Corbett signs ethane cracker tax bill |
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Shell Chemicals announced this spring that the Horsehead Plant shown here in Potter and Center Township, Beaver County was chosen as a potential location for a cracker plant. File photo

HARRISBURG – Gov. Tom Corbett signed legislation late Saturday establishing an unlimited tax credit to encourage petrochemical companies to move to Pennsylvania in hopes that it will create a “new industrial revolution” in the state.

Corbett, who asked the Legislature for the measure, is negotiating with Royal Dutch Shell plc to build a plant in Beaver County on the Center-Potter line near the Beaver Valley Expressway.

The House approved the bill, part of a broader tax code legislation, by a 140-56 margin Saturday night. It won Senate approval Friday night.

“My goal, our goal, is to transform Pennsylvania, so we’re not only a supplier of natural gas, but also a processor and manufacturer,” Corbett said.

“This credit will work to keep the industry and our resources here in Pennsylvania, grow jobs, and grow our economy.

“Simply put: We will usher in a new industrial revolution in Pennsylvania,” the governor said.

“While creating jobs, this new industry will help us recover and clean up former brownfields as new facilities are built.”

Rep. Jim Christiana, who sponsored a tax credit bill, called it a “historic opportunity” to bring a thriving industry to Pennsylvania.

It’s an industry that would utilize natural gas reserves in the Marcellus shale formation. The so-called ethane cracker would produce ethylene, used in the manufacture of various plastics.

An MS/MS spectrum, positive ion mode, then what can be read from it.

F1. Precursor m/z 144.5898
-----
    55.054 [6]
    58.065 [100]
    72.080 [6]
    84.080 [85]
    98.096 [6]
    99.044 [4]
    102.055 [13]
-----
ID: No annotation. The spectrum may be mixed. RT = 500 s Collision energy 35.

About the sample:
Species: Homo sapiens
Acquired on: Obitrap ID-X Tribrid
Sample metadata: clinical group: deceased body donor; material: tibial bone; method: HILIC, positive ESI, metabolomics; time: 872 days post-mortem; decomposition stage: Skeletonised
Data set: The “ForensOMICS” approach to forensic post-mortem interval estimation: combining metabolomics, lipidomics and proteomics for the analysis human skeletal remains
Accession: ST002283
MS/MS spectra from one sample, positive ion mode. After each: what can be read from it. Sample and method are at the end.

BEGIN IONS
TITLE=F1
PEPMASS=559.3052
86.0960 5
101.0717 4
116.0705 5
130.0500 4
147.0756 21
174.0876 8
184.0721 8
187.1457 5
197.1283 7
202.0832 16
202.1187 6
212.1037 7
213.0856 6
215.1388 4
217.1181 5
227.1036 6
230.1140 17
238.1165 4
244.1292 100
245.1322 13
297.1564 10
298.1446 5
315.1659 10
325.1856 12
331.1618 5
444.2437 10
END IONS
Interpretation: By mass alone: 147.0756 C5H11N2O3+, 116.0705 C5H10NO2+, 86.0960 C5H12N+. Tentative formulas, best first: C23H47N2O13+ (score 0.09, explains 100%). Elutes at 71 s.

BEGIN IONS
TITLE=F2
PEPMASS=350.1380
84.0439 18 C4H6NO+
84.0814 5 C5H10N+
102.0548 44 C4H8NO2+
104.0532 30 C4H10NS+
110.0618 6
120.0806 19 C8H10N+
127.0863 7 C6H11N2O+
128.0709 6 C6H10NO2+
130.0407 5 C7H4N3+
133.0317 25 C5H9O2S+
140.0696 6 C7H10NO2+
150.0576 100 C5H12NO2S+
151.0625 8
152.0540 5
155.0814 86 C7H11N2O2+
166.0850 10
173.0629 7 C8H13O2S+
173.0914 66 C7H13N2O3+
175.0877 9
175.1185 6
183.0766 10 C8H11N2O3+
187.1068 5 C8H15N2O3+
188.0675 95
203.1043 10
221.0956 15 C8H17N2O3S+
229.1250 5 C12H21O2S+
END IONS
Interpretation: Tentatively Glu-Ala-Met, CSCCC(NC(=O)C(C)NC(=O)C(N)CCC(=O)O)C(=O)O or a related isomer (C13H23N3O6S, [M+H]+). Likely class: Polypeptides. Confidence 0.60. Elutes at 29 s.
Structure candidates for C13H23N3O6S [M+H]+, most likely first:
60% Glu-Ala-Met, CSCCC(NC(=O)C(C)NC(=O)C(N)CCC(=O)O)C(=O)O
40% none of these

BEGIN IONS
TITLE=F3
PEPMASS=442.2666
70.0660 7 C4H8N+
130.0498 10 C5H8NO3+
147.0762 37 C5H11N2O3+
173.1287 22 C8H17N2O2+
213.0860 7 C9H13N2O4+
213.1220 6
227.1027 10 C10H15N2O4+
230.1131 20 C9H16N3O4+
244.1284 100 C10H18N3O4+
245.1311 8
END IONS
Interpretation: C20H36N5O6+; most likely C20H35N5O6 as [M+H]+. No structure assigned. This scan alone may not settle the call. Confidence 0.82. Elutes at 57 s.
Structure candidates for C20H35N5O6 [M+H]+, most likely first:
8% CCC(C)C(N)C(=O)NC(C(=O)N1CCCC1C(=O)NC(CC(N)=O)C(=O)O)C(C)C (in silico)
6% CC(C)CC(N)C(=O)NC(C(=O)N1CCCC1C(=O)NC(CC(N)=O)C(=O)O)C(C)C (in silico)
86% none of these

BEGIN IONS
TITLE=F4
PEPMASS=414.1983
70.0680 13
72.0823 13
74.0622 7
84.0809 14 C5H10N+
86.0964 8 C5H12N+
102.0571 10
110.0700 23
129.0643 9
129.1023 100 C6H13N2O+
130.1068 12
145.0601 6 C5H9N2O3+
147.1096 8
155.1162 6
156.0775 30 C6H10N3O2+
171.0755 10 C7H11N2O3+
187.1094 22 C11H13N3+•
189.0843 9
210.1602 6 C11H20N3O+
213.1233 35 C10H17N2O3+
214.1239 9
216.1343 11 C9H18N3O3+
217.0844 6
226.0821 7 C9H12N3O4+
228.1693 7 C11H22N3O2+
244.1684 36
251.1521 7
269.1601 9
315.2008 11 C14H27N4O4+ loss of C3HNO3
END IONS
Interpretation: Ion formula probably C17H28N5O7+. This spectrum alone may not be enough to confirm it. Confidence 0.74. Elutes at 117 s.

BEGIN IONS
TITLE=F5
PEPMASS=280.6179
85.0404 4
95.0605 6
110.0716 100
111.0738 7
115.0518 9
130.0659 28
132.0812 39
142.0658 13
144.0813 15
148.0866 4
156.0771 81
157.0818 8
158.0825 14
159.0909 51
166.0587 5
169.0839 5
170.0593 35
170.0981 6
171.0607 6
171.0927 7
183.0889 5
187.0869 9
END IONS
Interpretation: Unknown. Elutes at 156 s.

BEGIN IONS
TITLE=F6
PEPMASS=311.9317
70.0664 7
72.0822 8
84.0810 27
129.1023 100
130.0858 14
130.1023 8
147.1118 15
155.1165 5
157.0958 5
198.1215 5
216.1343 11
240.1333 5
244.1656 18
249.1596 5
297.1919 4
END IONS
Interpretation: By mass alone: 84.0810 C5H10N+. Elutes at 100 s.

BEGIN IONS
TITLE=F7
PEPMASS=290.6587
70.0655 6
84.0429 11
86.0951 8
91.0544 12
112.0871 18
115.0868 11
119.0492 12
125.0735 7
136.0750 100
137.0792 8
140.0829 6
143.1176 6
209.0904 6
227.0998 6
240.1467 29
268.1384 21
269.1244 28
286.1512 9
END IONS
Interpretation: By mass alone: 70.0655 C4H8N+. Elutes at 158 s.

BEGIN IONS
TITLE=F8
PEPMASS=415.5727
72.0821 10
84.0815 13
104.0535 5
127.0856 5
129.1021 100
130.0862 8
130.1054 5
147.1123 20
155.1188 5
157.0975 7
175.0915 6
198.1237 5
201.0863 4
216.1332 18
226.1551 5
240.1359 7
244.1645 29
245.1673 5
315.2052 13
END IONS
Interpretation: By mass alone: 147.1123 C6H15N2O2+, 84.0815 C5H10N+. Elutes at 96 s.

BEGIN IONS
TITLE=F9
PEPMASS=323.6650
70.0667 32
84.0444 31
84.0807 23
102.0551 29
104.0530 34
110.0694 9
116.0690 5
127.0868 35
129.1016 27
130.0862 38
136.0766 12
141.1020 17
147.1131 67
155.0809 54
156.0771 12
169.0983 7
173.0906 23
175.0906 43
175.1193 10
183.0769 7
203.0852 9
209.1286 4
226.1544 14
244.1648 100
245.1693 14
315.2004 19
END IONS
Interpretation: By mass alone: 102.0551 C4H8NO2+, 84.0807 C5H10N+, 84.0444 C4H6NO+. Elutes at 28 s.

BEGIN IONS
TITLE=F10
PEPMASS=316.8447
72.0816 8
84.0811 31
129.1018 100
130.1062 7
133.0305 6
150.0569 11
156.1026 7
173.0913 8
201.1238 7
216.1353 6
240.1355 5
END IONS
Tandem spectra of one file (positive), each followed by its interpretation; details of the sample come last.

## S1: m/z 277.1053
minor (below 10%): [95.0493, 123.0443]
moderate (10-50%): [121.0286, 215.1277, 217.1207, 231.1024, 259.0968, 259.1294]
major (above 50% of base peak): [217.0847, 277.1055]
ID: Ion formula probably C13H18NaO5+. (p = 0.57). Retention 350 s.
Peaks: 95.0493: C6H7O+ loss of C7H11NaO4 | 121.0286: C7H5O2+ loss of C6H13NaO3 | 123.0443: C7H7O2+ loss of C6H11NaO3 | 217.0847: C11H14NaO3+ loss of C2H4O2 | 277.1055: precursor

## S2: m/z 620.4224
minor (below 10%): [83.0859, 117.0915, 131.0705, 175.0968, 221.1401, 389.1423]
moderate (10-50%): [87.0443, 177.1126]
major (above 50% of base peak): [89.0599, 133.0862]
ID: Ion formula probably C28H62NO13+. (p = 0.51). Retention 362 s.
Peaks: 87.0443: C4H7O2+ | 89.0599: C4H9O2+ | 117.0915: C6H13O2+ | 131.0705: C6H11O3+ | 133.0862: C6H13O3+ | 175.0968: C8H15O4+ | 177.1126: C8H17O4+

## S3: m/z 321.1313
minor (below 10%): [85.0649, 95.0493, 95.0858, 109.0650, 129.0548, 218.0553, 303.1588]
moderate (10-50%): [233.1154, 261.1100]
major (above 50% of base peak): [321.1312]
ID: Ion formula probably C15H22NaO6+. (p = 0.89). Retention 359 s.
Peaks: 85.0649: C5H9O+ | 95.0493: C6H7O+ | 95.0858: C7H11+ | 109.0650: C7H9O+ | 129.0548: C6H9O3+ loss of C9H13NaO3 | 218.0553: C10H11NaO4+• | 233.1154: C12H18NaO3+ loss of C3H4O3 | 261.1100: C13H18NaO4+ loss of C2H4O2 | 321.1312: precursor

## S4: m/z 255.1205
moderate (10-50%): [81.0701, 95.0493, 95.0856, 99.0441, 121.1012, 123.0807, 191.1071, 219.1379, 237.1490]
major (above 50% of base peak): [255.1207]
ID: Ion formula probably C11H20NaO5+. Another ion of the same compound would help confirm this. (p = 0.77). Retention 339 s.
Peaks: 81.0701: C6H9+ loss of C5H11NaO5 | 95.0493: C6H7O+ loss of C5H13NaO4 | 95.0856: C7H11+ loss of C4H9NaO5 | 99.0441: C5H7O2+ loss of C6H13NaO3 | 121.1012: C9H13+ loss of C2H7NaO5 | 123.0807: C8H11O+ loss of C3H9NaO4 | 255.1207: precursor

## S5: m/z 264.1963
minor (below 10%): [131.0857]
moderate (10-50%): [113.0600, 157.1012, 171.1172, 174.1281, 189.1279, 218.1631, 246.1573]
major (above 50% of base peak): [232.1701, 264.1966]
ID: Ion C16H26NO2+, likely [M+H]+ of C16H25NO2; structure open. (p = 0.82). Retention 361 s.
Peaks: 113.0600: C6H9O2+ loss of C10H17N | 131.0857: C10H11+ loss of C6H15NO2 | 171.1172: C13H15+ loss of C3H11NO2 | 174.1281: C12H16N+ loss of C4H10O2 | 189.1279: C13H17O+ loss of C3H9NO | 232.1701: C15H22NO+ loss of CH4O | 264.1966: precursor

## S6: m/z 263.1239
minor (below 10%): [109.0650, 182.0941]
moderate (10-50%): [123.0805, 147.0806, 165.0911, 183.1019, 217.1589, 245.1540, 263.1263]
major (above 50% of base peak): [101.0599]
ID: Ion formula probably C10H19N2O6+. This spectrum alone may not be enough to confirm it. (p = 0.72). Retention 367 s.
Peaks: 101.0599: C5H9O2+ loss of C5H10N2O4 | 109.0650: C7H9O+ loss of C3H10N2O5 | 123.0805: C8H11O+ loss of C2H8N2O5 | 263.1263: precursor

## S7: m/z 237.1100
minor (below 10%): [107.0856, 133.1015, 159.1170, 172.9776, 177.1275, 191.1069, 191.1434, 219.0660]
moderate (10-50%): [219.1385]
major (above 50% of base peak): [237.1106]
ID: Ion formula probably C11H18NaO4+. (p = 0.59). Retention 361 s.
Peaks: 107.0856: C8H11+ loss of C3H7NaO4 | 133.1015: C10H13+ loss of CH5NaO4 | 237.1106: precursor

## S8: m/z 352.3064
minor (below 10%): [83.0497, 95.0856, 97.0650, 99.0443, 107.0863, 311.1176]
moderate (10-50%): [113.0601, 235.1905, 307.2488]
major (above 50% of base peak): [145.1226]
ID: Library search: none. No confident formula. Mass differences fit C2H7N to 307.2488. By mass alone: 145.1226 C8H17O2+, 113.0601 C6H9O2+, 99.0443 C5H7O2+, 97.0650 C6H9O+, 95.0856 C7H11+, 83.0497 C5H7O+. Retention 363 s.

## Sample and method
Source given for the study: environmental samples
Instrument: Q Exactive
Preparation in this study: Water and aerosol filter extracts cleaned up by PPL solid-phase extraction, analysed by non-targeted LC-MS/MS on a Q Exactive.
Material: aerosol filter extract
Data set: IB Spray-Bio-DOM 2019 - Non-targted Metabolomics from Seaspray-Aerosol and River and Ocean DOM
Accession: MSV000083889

Christiana, R-Beaver County, said the proposed Shell facility would be the first cracker plant built nationwide in 10 years, and would be the first in the Appalachian region.

“There’s an opportunity here to have several crackers,” Christiana said. “There’s enough ethane here to power two or three crackers.”

There’s been debate over the job predictions, but the Corbett administration stands by the estimate of 10,000 construction jobs: several hundred at the plant, and up to 10,000 more in spinoff industries.

Corbett had proposed a $66 million a year tax credit. That number was removed in the Senate.

“There is no minimum or maximum,” Christiana said.

“There’s no cap,” he said in response to an interrogation by Rep. Greg Vitali, D-Delaware County.

Senate Minority Leader Jay Costa, D-Forest Hills, who supported it, called it a “game changer” for Western Pennsylvania’s economy.

The tax credit was inserted into the 2012-13 state tax code bill that accompanied the budget even though the tax credit won’t be available until 2017.

The legislation requires a minimum $1 million plant investment and creation of 2,500 jobs to qualify for the tax credit.

There’s no guarantee that the jobs will go to Pennsylvanians, said Rep. Mike Sturla, D-Lancaster. “One could live in Ohio or West Virginia and drive to Pennsylvania every day,” Sturla said.

Rep. Eddie Day Pashinski, D-Luzerne County, said an estimated $1.6 billion is going to a multi-national corporation that bought property already in a tax-free zone. Shell can “sell the tax credits without the guarantee of hiring Pennsylvanians,” Pashinski said.

“There’s going to be Pennsylvania jobs,” said House Majority Leader Mike Turzai, R-Bradford Woods.

Rep. Madeleine Dean, D-Montgomery County, said there was little time to review the complex tax bill, which also included an expansion of tax credits for student scholarships to private schools.

The tax credit language wasn’t publicly available until Friday afternoon, hours before the Senate voted on it Friday night.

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